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This post can be used in conjunction with the VMware Server post. I wanted my Linux host to have the clock synchronised with an NTP server so doing propagating it onto the VM Machines.

These are the steps required.

  1. run: sudo aptitude install ntpd
  2. run: vi /etc/ntp.conf (assuming you have vim tools installed)
  3. locate “server” and added the address of the NTP server instead of
  4. run: cp /usr/share/zoneinfo/Europe/Malta /etc/localtime (amend this according to your timezone)
  5. run: /etc/init.d/ntp restart (to restart the service)
  6. Next we have to check if the NTP server was picked up and the status of the synchronization, run: ntpq
  7. run: peers (see first screenshot)
  8. Check that the Peer Remote has been populated with the NTP server address inserted in the ntp.conf previously , ref id: is the high order stratum NTP server. What is most important here is the reach, since this increments accornding to how reliable the NTP (local) server is, and the poll, which will increase polling time if servers is reliable.
  9. run: association, and check the status. If you just restarted the NTP service, and the polling and reach values are low, than the condition would be rejected.
  10. After some time, when the reach values increase (meaning server is reliable and therefore also the poll interval increases) running once again the command association will return a different output. (see second screenshot). The condition will change to sys.peer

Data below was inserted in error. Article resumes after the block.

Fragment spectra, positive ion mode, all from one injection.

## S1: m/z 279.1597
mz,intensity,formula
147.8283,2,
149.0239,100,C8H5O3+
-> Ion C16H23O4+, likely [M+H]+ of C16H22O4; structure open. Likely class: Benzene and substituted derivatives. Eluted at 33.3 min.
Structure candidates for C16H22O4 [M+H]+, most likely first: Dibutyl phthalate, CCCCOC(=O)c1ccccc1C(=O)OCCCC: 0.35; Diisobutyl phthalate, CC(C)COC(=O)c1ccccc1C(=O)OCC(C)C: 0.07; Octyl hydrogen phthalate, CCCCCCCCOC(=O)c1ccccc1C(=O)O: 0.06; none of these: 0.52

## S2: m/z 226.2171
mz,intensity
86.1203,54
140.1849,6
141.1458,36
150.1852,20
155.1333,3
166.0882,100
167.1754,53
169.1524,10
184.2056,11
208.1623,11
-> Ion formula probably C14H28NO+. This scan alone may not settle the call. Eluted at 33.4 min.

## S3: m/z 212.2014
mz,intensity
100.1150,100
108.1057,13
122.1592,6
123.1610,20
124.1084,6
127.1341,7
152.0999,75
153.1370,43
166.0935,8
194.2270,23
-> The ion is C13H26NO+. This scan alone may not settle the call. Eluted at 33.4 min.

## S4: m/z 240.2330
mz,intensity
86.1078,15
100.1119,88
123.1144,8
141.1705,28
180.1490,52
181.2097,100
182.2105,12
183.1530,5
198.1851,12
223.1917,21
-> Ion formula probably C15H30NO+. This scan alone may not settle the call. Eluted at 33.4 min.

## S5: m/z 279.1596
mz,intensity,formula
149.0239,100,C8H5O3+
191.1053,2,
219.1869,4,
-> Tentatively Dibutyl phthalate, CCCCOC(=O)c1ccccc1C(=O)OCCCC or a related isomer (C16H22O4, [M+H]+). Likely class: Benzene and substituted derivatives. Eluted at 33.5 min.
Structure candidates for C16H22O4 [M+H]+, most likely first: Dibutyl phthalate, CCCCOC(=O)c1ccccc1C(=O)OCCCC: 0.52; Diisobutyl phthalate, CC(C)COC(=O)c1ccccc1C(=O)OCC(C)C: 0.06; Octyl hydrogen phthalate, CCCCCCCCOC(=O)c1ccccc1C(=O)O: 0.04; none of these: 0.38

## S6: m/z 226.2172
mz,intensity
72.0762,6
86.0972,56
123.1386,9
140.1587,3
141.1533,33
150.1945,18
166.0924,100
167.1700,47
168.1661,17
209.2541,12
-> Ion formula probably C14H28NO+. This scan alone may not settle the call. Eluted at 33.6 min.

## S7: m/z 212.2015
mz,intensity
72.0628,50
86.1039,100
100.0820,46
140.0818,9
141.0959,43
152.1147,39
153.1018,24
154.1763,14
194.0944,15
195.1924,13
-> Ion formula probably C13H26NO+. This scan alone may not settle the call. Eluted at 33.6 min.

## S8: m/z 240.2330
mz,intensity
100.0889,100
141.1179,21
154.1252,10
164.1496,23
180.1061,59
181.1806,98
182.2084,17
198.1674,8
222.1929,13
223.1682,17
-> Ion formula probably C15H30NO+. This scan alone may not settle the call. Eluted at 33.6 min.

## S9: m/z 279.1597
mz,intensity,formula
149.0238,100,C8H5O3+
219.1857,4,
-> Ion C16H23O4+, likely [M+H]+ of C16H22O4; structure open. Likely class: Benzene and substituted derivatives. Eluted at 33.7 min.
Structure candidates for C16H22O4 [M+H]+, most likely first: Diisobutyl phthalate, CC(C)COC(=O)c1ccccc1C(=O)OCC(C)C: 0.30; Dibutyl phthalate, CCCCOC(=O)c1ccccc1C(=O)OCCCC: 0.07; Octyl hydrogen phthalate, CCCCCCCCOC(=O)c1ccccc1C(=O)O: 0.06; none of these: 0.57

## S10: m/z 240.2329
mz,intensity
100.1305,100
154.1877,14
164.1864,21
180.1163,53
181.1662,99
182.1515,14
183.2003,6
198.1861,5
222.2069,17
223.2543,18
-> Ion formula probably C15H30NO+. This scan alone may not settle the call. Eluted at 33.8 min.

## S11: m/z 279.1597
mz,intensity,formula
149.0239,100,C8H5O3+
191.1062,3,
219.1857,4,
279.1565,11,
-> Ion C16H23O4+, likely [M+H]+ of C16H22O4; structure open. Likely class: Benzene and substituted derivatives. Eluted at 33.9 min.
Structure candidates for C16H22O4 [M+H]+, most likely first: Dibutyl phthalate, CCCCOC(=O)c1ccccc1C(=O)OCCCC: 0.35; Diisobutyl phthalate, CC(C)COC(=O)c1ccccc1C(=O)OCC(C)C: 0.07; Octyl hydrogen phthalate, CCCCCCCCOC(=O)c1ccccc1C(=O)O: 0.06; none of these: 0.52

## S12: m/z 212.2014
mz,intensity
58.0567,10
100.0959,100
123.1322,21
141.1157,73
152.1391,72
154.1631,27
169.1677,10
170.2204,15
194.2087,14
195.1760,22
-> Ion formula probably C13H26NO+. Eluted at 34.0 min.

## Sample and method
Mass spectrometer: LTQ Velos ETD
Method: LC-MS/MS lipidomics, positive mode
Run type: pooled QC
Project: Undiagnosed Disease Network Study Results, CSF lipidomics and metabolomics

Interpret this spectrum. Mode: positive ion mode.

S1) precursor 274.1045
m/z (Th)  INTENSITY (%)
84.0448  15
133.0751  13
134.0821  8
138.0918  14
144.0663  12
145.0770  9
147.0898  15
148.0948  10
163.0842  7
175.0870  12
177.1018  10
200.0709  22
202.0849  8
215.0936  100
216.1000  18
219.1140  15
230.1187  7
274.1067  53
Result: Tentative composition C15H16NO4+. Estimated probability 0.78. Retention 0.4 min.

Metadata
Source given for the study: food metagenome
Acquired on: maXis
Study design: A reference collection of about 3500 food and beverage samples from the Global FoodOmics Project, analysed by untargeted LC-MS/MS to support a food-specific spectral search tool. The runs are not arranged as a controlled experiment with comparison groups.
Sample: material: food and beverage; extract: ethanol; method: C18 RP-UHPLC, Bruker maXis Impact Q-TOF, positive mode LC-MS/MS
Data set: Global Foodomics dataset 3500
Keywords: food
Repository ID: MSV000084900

11. Running peers once again will now output  reach 377 which means the data connection is good and an * which means preferred server. The Poll interval will also increase from 64 to any larger number over time.

Further details can be found here:

“To watch the status of the ntpd process, run:

"ntpq -p"

Press Ctrl-c to stop watching the process.

Note the information in the following columns:

  • The character in the first column indicates the quality of the source.
  • The asterisk ( * ) indicates the source is the current reference.
  • remote lists the IP address or host name of the source.
  • when indicates how many seconds have passed since the source was polled.
  • poll indicates the polling interval. This value increases depending on the accuracy of the local clock.
  • reach is an octal number that indicates reachability of the source. A value of 377 indicates the source has answered the last eight consecutive polls.
  • offset is the time difference between the source and the local clock in milliseconds”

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